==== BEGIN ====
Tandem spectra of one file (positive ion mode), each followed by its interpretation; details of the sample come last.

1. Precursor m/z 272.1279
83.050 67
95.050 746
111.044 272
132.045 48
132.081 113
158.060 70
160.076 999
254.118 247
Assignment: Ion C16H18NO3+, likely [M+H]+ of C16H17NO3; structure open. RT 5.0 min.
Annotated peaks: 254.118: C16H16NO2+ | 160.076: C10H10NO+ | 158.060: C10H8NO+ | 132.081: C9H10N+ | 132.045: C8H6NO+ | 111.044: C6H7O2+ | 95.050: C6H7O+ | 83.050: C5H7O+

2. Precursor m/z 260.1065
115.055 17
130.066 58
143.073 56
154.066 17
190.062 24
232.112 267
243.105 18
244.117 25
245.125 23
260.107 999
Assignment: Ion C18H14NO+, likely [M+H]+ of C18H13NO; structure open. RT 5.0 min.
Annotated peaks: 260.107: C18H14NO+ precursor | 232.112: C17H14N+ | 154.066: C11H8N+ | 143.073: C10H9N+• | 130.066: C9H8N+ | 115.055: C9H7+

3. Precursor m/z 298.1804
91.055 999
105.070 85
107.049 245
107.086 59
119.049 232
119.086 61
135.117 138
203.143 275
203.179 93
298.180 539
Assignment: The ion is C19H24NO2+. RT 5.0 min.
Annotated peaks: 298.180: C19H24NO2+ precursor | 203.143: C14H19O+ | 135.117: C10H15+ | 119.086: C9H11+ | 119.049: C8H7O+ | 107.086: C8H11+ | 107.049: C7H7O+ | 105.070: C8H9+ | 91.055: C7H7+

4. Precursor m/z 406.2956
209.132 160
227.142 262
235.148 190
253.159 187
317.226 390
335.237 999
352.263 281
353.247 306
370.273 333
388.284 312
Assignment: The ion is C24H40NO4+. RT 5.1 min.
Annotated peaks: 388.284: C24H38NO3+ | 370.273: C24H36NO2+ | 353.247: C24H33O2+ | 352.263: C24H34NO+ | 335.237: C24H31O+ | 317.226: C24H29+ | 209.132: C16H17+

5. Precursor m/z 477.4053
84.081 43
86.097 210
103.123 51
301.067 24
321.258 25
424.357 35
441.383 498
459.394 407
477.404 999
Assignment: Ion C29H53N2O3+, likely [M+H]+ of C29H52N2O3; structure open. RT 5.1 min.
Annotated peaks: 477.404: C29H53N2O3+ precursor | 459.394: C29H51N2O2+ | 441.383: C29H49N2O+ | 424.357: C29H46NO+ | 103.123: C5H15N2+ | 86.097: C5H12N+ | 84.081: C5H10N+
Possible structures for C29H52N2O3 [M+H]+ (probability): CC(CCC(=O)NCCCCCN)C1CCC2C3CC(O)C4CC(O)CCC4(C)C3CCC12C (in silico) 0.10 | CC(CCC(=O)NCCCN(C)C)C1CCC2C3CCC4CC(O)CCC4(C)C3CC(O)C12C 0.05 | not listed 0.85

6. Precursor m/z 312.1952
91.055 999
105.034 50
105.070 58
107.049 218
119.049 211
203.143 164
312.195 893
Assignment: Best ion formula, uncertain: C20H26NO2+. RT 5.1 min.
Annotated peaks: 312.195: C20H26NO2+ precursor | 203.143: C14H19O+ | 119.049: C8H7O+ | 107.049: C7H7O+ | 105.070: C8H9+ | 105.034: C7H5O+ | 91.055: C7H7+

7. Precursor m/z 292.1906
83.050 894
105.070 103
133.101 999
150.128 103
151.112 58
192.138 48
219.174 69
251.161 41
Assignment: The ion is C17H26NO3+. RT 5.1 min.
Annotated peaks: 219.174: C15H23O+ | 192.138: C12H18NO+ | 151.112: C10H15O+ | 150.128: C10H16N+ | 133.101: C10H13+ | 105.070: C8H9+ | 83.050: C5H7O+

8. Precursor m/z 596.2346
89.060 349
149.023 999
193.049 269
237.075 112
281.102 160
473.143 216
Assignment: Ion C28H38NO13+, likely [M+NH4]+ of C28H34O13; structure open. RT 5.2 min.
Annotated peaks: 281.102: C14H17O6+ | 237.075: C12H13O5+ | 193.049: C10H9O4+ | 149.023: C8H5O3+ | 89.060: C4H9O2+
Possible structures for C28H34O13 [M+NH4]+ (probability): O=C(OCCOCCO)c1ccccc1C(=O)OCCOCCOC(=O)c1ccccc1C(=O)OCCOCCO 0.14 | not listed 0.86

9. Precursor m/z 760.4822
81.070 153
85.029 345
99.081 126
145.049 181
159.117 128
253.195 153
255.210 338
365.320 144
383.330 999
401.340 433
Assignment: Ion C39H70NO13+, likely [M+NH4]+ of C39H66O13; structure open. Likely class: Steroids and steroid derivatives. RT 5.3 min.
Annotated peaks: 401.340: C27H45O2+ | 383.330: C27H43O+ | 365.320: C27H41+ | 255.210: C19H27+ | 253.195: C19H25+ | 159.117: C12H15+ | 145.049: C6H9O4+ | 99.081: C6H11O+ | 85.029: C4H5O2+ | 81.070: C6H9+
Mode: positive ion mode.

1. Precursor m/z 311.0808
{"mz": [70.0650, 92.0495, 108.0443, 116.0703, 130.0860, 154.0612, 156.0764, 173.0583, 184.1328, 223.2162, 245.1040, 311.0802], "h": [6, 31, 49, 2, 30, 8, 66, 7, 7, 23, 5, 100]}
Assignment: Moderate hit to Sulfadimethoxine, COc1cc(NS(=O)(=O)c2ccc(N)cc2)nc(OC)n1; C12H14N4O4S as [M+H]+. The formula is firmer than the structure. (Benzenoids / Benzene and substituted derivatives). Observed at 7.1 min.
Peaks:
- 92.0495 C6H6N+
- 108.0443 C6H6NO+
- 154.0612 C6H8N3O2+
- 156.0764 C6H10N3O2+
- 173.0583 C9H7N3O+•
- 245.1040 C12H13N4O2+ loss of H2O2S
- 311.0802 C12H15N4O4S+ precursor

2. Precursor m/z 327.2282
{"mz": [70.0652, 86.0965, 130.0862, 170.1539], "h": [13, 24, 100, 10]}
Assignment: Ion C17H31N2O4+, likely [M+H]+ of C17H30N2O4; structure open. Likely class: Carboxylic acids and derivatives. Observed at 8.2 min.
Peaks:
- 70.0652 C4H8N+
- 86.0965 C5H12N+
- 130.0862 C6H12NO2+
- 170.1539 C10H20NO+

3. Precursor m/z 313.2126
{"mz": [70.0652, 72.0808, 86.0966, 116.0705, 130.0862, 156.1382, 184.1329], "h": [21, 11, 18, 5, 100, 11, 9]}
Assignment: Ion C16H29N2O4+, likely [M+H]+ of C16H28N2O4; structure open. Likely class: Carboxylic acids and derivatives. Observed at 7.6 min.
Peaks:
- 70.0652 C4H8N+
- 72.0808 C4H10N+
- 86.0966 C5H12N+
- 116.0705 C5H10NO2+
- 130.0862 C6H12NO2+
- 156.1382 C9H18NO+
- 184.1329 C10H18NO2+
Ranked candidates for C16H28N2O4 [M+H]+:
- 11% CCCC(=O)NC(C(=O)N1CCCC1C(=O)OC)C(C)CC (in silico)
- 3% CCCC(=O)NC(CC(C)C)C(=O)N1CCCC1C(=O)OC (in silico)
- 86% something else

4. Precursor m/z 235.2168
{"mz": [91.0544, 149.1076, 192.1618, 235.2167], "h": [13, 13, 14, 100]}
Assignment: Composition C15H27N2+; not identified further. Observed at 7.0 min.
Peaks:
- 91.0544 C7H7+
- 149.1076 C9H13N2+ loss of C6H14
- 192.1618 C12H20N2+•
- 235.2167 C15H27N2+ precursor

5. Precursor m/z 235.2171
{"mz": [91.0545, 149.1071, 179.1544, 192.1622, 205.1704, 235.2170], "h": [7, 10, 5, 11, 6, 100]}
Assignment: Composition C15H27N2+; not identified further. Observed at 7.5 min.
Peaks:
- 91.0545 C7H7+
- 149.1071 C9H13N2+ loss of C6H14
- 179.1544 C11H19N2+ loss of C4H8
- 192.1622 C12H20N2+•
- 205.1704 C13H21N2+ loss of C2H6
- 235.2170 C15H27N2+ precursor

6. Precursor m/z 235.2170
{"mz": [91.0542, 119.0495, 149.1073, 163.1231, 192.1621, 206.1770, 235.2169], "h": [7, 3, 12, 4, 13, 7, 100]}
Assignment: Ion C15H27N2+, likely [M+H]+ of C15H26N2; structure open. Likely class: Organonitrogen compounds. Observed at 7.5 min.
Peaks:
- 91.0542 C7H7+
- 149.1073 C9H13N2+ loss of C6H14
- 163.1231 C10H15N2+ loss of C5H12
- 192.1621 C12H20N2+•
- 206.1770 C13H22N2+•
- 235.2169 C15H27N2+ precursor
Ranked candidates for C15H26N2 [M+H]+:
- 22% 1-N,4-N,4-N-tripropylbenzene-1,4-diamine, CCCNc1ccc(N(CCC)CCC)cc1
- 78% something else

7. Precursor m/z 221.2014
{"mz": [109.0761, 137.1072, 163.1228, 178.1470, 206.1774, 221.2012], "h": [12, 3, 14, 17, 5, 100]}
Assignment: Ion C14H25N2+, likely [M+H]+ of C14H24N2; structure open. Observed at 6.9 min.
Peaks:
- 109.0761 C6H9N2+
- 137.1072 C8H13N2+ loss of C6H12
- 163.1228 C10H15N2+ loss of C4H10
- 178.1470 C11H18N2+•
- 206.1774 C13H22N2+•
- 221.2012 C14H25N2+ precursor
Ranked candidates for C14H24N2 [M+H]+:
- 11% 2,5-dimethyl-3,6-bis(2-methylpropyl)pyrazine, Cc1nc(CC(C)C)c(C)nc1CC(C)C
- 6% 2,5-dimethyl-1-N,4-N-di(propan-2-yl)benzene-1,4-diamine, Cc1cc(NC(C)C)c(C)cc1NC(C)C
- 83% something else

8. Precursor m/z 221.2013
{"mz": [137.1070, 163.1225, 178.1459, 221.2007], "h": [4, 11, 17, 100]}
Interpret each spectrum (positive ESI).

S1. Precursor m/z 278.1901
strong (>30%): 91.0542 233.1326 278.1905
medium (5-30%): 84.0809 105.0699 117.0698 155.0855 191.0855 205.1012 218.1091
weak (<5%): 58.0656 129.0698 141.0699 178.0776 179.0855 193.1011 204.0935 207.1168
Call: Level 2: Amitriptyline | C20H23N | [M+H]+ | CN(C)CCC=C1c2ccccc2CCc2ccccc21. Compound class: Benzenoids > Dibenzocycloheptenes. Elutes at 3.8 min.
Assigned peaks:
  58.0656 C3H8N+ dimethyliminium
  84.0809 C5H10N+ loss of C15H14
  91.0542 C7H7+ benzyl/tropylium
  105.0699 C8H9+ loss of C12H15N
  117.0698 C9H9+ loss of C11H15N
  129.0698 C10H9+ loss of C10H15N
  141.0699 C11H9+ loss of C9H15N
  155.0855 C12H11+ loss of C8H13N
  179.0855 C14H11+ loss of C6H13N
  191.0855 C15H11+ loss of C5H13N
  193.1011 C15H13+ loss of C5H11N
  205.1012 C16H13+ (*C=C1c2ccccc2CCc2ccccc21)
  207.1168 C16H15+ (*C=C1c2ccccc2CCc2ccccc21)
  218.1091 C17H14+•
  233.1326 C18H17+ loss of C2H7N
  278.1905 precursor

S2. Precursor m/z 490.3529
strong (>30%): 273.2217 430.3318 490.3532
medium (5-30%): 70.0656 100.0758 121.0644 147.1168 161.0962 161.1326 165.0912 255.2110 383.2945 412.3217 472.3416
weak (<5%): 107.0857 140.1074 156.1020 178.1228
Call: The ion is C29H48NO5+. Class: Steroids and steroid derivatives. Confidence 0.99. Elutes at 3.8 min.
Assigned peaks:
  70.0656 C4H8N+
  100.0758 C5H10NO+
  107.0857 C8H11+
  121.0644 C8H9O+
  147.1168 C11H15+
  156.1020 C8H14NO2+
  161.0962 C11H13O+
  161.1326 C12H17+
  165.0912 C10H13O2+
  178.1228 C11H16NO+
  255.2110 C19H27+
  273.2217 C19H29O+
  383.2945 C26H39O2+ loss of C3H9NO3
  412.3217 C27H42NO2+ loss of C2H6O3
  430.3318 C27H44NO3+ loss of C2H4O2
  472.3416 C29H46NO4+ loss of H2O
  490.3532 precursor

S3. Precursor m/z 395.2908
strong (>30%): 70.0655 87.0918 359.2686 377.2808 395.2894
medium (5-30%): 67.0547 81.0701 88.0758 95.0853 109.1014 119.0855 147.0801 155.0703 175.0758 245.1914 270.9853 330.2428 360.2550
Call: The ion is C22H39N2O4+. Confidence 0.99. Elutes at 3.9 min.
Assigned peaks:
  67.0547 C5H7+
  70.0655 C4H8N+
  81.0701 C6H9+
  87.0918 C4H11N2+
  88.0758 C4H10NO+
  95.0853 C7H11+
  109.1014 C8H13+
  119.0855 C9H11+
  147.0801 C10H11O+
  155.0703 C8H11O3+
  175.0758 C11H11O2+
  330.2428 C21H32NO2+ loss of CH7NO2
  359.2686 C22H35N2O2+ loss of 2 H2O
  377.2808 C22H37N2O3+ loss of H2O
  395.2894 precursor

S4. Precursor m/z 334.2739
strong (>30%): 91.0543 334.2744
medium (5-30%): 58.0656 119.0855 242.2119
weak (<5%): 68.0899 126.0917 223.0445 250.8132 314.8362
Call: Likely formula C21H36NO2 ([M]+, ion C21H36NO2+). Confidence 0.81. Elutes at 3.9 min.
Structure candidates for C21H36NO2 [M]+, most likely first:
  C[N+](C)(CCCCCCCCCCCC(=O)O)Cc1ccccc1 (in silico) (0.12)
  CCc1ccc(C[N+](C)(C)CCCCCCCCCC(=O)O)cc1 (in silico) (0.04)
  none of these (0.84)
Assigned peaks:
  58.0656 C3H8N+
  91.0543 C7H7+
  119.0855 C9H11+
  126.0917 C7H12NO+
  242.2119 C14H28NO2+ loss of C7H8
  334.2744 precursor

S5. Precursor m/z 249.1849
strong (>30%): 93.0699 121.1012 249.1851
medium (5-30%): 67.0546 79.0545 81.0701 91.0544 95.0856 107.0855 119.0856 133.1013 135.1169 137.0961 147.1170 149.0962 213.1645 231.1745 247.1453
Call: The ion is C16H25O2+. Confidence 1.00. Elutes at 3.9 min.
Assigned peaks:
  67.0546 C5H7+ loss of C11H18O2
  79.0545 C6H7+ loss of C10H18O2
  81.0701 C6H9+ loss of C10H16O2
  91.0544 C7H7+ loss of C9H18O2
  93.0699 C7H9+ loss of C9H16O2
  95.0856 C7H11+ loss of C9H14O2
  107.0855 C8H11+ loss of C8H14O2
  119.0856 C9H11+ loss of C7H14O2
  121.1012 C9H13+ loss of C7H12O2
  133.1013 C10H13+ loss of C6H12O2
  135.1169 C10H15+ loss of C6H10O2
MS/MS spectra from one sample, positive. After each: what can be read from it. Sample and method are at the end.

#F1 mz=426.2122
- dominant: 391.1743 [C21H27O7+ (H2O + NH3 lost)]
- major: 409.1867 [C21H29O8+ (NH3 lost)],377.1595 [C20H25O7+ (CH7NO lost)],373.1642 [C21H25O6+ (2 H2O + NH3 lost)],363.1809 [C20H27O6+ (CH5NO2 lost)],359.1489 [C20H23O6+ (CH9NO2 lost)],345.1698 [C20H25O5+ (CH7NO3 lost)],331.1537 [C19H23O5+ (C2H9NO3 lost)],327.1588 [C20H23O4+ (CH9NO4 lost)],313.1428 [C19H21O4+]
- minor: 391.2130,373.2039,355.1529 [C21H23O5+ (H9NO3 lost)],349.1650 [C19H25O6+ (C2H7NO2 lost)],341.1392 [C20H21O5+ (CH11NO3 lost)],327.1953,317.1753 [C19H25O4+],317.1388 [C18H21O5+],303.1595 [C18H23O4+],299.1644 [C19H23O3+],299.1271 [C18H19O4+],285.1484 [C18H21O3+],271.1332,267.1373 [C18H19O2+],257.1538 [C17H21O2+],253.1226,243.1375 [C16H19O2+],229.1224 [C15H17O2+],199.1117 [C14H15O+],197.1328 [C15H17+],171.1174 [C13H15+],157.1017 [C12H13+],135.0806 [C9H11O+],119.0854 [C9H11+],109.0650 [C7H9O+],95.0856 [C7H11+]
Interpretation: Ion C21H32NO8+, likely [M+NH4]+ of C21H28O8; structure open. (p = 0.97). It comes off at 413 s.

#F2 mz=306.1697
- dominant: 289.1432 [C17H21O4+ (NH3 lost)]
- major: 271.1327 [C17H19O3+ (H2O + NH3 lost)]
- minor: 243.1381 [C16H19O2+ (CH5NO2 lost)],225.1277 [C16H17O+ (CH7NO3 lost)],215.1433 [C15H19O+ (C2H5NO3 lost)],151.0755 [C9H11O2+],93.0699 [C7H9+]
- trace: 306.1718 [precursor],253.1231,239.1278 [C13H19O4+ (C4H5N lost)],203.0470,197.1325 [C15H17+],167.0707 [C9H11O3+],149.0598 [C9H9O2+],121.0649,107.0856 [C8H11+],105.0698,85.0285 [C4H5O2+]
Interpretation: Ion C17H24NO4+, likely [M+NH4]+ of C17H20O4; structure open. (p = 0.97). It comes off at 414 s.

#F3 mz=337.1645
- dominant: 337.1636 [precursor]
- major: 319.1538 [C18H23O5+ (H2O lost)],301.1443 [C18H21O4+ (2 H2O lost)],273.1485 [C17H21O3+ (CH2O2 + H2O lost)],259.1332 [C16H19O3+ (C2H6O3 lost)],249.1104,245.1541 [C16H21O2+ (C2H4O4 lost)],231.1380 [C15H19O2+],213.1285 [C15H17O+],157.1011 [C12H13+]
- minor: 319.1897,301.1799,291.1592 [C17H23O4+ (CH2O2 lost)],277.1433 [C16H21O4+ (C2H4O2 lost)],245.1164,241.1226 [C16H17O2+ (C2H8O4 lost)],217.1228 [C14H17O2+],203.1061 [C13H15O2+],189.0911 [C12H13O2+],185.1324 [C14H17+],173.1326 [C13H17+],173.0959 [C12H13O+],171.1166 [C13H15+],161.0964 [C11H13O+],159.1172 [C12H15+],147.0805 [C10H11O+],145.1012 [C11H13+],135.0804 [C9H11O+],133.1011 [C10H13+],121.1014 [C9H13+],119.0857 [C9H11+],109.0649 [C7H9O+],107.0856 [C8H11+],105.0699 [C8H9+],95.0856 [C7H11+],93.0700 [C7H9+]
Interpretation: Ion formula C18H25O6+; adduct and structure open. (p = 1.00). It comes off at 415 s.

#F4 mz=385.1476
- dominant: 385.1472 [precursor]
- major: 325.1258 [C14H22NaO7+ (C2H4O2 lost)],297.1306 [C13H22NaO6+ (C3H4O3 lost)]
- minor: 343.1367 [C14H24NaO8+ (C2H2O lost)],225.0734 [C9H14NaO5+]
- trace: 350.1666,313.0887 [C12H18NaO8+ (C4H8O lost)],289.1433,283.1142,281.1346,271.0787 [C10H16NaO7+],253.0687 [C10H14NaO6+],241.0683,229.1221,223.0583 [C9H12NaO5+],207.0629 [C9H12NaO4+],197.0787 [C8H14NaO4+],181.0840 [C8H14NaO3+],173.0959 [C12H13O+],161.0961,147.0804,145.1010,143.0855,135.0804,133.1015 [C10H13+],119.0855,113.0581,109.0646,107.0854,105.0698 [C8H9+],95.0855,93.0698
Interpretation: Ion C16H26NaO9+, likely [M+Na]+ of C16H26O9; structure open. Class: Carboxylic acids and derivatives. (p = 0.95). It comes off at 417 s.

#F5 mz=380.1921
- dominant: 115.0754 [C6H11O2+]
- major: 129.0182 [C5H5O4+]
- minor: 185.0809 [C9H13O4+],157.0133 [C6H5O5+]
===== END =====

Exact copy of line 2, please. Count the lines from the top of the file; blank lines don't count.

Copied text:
1. Precursor m/z 272.1279